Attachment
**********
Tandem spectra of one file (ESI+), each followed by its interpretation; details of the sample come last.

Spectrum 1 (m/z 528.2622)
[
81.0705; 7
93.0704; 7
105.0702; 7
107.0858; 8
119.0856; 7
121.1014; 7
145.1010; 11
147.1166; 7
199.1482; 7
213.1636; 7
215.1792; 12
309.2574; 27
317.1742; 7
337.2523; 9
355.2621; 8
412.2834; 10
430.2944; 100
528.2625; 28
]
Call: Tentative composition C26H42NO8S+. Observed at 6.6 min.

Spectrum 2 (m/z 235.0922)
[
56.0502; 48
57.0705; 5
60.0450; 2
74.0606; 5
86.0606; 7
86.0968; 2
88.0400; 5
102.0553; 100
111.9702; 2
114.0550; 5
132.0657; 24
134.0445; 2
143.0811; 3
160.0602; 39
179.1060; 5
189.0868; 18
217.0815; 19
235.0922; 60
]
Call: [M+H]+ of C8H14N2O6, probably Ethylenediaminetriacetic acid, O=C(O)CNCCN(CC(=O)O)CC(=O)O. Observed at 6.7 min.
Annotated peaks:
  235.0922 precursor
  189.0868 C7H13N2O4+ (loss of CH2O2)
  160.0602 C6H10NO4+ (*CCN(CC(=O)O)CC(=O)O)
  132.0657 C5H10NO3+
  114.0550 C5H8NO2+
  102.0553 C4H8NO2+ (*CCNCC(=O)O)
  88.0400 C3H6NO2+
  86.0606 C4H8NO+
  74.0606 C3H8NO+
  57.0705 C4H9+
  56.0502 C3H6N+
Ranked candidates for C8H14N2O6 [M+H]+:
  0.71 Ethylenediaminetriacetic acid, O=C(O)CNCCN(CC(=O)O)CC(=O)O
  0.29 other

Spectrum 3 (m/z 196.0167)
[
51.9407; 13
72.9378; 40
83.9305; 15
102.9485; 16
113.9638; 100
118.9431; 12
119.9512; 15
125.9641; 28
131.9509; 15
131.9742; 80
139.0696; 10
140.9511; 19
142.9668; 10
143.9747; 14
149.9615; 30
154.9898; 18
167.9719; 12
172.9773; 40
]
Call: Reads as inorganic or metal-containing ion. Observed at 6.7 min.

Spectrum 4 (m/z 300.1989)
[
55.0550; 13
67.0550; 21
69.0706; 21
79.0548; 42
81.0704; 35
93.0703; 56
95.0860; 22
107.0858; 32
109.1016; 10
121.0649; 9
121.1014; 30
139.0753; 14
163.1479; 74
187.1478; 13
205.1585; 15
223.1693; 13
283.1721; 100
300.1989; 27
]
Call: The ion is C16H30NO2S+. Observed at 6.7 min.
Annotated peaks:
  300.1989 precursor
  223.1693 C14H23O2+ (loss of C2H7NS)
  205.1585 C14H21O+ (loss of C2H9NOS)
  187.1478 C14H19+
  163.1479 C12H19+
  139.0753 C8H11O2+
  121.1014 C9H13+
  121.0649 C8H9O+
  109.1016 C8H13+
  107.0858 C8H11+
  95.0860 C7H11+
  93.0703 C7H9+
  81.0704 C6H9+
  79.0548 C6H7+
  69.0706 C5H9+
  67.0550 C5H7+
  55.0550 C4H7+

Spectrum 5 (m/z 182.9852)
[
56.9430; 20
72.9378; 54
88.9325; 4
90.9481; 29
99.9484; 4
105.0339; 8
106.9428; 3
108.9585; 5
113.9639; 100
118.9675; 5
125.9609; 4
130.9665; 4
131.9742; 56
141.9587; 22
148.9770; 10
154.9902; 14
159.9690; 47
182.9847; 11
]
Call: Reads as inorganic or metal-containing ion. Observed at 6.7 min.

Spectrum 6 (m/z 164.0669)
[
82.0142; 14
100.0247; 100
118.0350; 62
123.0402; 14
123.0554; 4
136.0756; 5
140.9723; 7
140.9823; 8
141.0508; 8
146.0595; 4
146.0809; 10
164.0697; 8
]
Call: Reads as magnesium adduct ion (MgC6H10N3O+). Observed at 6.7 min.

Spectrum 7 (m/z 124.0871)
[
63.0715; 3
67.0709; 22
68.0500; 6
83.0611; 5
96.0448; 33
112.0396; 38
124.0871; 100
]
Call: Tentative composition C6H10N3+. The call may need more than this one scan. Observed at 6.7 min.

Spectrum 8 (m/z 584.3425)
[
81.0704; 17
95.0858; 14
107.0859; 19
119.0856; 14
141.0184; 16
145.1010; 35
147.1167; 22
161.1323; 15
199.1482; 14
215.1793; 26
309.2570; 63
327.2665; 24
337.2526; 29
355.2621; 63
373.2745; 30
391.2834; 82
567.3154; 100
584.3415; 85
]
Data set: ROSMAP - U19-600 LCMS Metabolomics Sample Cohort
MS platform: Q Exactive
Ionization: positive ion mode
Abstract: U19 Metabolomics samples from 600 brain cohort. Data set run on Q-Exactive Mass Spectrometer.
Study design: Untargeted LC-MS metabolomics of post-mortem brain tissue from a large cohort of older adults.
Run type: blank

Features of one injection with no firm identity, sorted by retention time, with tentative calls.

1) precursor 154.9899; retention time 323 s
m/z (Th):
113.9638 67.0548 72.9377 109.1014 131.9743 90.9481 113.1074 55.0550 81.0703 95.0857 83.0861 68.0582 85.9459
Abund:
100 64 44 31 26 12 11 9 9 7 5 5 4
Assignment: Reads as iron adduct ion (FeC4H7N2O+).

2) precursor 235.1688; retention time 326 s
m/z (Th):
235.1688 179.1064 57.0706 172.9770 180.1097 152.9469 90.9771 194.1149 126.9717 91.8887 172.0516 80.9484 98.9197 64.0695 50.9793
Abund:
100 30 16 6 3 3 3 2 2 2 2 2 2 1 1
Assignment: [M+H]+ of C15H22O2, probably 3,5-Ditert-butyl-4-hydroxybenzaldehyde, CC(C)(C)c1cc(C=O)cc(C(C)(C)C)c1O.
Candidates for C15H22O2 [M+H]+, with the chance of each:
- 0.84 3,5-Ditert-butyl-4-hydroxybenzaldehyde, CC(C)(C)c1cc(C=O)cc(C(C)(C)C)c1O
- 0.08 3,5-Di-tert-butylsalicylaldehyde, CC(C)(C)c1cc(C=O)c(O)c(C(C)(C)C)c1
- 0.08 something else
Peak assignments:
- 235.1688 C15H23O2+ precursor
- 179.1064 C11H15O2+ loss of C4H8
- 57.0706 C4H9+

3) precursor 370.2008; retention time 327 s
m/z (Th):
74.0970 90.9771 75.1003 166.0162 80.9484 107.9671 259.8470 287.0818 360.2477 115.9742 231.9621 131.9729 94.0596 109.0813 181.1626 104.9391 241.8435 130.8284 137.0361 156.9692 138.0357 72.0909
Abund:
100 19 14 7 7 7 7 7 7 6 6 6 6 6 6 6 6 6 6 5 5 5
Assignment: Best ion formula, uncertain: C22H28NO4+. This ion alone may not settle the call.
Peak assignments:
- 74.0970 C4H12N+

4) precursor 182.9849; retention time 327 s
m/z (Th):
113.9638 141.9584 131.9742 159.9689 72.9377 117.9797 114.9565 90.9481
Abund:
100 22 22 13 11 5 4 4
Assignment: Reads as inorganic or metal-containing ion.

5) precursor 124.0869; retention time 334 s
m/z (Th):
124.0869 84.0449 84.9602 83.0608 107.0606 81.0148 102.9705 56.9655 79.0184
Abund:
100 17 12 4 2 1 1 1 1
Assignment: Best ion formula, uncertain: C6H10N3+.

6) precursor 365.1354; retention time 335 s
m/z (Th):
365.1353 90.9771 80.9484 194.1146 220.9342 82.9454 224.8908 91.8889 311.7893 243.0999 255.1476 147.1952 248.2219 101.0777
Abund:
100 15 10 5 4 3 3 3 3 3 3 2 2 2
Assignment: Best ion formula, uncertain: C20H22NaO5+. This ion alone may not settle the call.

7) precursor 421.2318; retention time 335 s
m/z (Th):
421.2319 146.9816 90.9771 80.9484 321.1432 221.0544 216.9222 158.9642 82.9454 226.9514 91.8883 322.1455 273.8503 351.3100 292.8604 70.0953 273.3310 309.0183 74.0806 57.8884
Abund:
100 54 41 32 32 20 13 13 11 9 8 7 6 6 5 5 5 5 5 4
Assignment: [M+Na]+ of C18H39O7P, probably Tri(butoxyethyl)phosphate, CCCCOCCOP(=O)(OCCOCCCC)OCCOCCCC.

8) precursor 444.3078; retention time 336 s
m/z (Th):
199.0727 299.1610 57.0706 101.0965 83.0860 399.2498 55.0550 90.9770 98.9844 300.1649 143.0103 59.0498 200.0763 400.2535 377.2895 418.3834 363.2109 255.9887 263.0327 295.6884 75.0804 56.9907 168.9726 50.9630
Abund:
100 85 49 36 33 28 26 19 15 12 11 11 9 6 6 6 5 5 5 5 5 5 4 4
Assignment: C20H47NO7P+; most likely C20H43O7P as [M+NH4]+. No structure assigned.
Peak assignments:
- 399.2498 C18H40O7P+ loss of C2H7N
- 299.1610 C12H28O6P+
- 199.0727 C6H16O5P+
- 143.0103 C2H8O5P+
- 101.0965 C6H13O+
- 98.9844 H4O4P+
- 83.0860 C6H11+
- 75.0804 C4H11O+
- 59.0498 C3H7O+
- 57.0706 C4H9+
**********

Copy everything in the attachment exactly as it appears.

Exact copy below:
Tandem spectra of one file (ESI+), each followed by its interpretation; details of the sample come last.

Spectrum 1 (m/z 528.2622)
[
81.0705; 7
93.0704; 7
105.0702; 7
107.0858; 8
119.0856; 7
121.1014; 7
145.1010; 11
147.1166; 7
199.1482; 7
213.1636; 7
215.1792; 12
309.2574; 27
317.1742; 7
337.2523; 9
355.2621; 8
412.2834; 10
430.2944; 100
528.2625; 28
]
Call: Tentative composition C26H42NO8S+. Observed at 6.6 min.

Spectrum 2 (m/z 235.0922)
[
56.0502; 48
57.0705; 5
60.0450; 2
74.0606; 5
86.0606; 7
86.0968; 2
88.0400; 5
102.0553; 100
111.9702; 2
114.0550; 5
132.0657; 24
134.0445; 2
143.0811; 3
160.0602; 39
179.1060; 5
189.0868; 18
217.0815; 19
235.0922; 60
]
Call: [M+H]+ of C8H14N2O6, probably Ethylenediaminetriacetic acid, O=C(O)CNCCN(CC(=O)O)CC(=O)O. Observed at 6.7 min.
Annotated peaks:
  235.0922 precursor
  189.0868 C7H13N2O4+ (loss of CH2O2)
  160.0602 C6H10NO4+ (*CCN(CC(=O)O)CC(=O)O)
  132.0657 C5H10NO3+
  114.0550 C5H8NO2+
  102.0553 C4H8NO2+ (*CCNCC(=O)O)
  88.0400 C3H6NO2+
  86.0606 C4H8NO+
  74.0606 C3H8NO+
  57.0705 C4H9+
  56.0502 C3H6N+
Ranked candidates for C8H14N2O6 [M+H]+:
  0.71 Ethylenediaminetriacetic acid, O=C(O)CNCCN(CC(=O)O)CC(=O)O
  0.29 other

Spectrum 3 (m/z 196.0167)
[
51.9407; 13
72.9378; 40
83.9305; 15
102.9485; 16
113.9638; 100
118.9431; 12
119.9512; 15
125.9641; 28
131.9509; 15
131.9742; 80
139.0696; 10
140.9511; 19
142.9668; 10
143.9747; 14
149.9615; 30
154.9898; 18
167.9719; 12
172.9773; 40
]
Call: Reads as inorganic or metal-containing ion. Observed at 6.7 min.

Spectrum 4 (m/z 300.1989)
[
55.0550; 13
67.0550; 21
69.0706; 21
79.0548; 42
81.0704; 35
93.0703; 56
95.0860; 22
107.0858; 32
109.1016; 10
121.0649; 9
121.1014; 30
139.0753; 14
163.1479; 74
187.1478; 13
205.1585; 15
223.1693; 13
283.1721; 100
300.1989; 27
]
Call: The ion is C16H30NO2S+. Observed at 6.7 min.
Annotated peaks:
  300.1989 precursor
  223.1693 C14H23O2+ (loss of C2H7NS)
  205.1585 C14H21O+ (loss of C2H9NOS)
  187.1478 C14H19+
  163.1479 C12H19+
  139.0753 C8H11O2+
  121.1014 C9H13+
  121.0649 C8H9O+
  109.1016 C8H13+
  107.0858 C8H11+
  95.0860 C7H11+
  93.0703 C7H9+
  81.0704 C6H9+
  79.0548 C6H7+
  69.0706 C5H9+
  67.0550 C5H7+
  55.0550 C4H7+

Spectrum 5 (m/z 182.9852)
[
56.9430; 20
72.9378; 54
88.9325; 4
90.9481; 29
99.9484; 4
105.0339; 8
106.9428; 3
108.9585; 5
113.9639; 100
118.9675; 5
125.9609; 4
130.9665; 4
131.9742; 56
141.9587; 22
148.9770; 10
154.9902; 14
159.9690; 47
182.9847; 11
]
Call: Reads as inorganic or metal-containing ion. Observed at 6.7 min.

Spectrum 6 (m/z 164.0669)
[
82.0142; 14
100.0247; 100
118.0350; 62
123.0402; 14
123.0554; 4
136.0756; 5
140.9723; 7
140.9823; 8
141.0508; 8
146.0595; 4
146.0809; 10
164.0697; 8
]
Call: Reads as magnesium adduct ion (MgC6H10N3O+). Observed at 6.7 min.

Spectrum 7 (m/z 124.0871)
[
63.0715; 3
67.0709; 22
68.0500; 6
83.0611; 5
96.0448; 33
112.0396; 38
124.0871; 100
]
Call: Tentative composition C6H10N3+. The call may need more than this one scan. Observed at 6.7 min.

Spectrum 8 (m/z 584.3425)
[
81.0704; 17
95.0858; 14
107.0859; 19
119.0856; 14
141.0184; 16
145.1010; 35
147.1167; 22
161.1323; 15
199.1482; 14
215.1793; 26
309.2570; 63
327.2665; 24
337.2526; 29
355.2621; 63
373.2745; 30
391.2834; 82
567.3154; 100
584.3415; 85
]
Data set: ROSMAP - U19-600 LCMS Metabolomics Sample Cohort
MS platform: Q Exactive
Ionization: positive ion mode
Abstract: U19 Metabolomics samples from 600 brain cohort. Data set run on Q-Exactive Mass Spectrometer.
Study design: Untargeted LC-MS metabolomics of post-mortem brain tissue from a large cohort of older adults.
Run type: blank

Features of one injection with no firm identity, sorted by retention time, with tentative calls.

1) precursor 154.9899; retention time 323 s
m/z (Th):
113.9638 67.0548 72.9377 109.1014 131.9743 90.9481 113.1074 55.0550 81.0703 95.0857 83.0861 68.0582 85.9459
Abund:
100 64 44 31 26 12 11 9 9 7 5 5 4
Assignment: Reads as iron adduct ion (FeC4H7N2O+).

2) precursor 235.1688; retention time 326 s
m/z (Th):
235.1688 179.1064 57.0706 172.9770 180.1097 152.9469 90.9771 194.1149 126.9717 91.8887 172.0516 80.9484 98.9197 64.0695 50.9793
Abund:
100 30 16 6 3 3 3 2 2 2 2 2 2 1 1
Assignment: [M+H]+ of C15H22O2, probably 3,5-Ditert-butyl-4-hydroxybenzaldehyde, CC(C)(C)c1cc(C=O)cc(C(C)(C)C)c1O.
Candidates for C15H22O2 [M+H]+, with the chance of each:
- 0.84 3,5-Ditert-butyl-4-hydroxybenzaldehyde, CC(C)(C)c1cc(C=O)cc(C(C)(C)C)c1O
- 0.08 3,5-Di-tert-butylsalicylaldehyde, CC(C)(C)c1cc(C=O)c(O)c(C(C)(C)C)c1
- 0.08 something else
Peak assignments:
- 235.1688 C15H23O2+ precursor
- 179.1064 C11H15O2+ loss of C4H8
- 57.0706 C4H9+

3) precursor 370.2008; retention time 327 s
m/z (Th):
74.0970 90.9771 75.1003 166.0162 80.9484 107.9671 259.8470 287.0818 360.2477 115.9742 231.9621 131.9729 94.0596 109.0813 181.1626 104.9391 241.8435 130.8284 137.0361 156.9692 138.0357 72.0909
Abund:
100 19 14 7 7 7 7 7 7 6 6 6 6 6 6 6 6 6 6 5 5 5
Assignment: Best ion formula, uncertain: C22H28NO4+. This ion alone may not settle the call.
Peak assignments:
- 74.0970 C4H12N+

4) precursor 182.9849; retention time 327 s
m/z (Th):
113.9638 141.9584 131.9742 159.9689 72.9377 117.9797 114.9565 90.9481
Abund:
100 22 22 13 11 5 4 4
Assignment: Reads as inorganic or metal-containing ion.

5) precursor 124.0869; retention time 334 s
m/z (Th):
124.0869 84.0449 84.9602 83.0608 107.0606 81.0148 102.9705 56.9655 79.0184
Abund:
100 17 12 4 2 1 1 1 1
Assignment: Best ion formula, uncertain: C6H10N3+.

6) precursor 365.1354; retention time 335 s
m/z (Th):
365.1353 90.9771 80.9484 194.1146 220.9342 82.9454 224.8908 91.8889 311.7893 243.0999 255.1476 147.1952 248.2219 101.0777
Abund:
100 15 10 5 4 3 3 3 3 3 3 2 2 2
Assignment: Best ion formula, uncertain: C20H22NaO5+. This ion alone may not settle the call.

7) precursor 421.2318; retention time 335 s
m/z (Th):
421.2319 146.9816 90.9771 80.9484 321.1432 221.0544 216.9222 158.9642 82.9454 226.9514 91.8883 322.1455 273.8503 351.3100 292.8604 70.0953 273.3310 309.0183 74.0806 57.8884
Abund:
100 54 41 32 32 20 13 13 11 9 8 7 6 6 5 5 5 5 5 4
Assignment: [M+Na]+ of C18H39O7P, probably Tri(butoxyethyl)phosphate, CCCCOCCOP(=O)(OCCOCCCC)OCCOCCCC.

8) precursor 444.3078; retention time 336 s
m/z (Th):
199.0727 299.1610 57.0706 101.0965 83.0860 399.2498 55.0550 90.9770 98.9844 300.1649 143.0103 59.0498 200.0763 400.2535 377.2895 418.3834 363.2109 255.9887 263.0327 295.6884 75.0804 56.9907 168.9726 50.9630
Abund:
100 85 49 36 33 28 26 19 15 12 11 11 9 6 6 6 5 5 5 5 5 5 4 4
Assignment: C20H47NO7P+; most likely C20H43O7P as [M+NH4]+. No structure assigned.
Peak assignments:
- 399.2498 C18H40O7P+ loss of C2H7N
- 299.1610 C12H28O6P+
- 199.0727 C6H16O5P+
- 143.0103 C2H8O5P+
- 101.0965 C6H13O+
- 98.9844 H4O4P+
- 83.0860 C6H11+
- 75.0804 C4H11O+
- 59.0498 C3H7O+
- 57.0706 C4H9+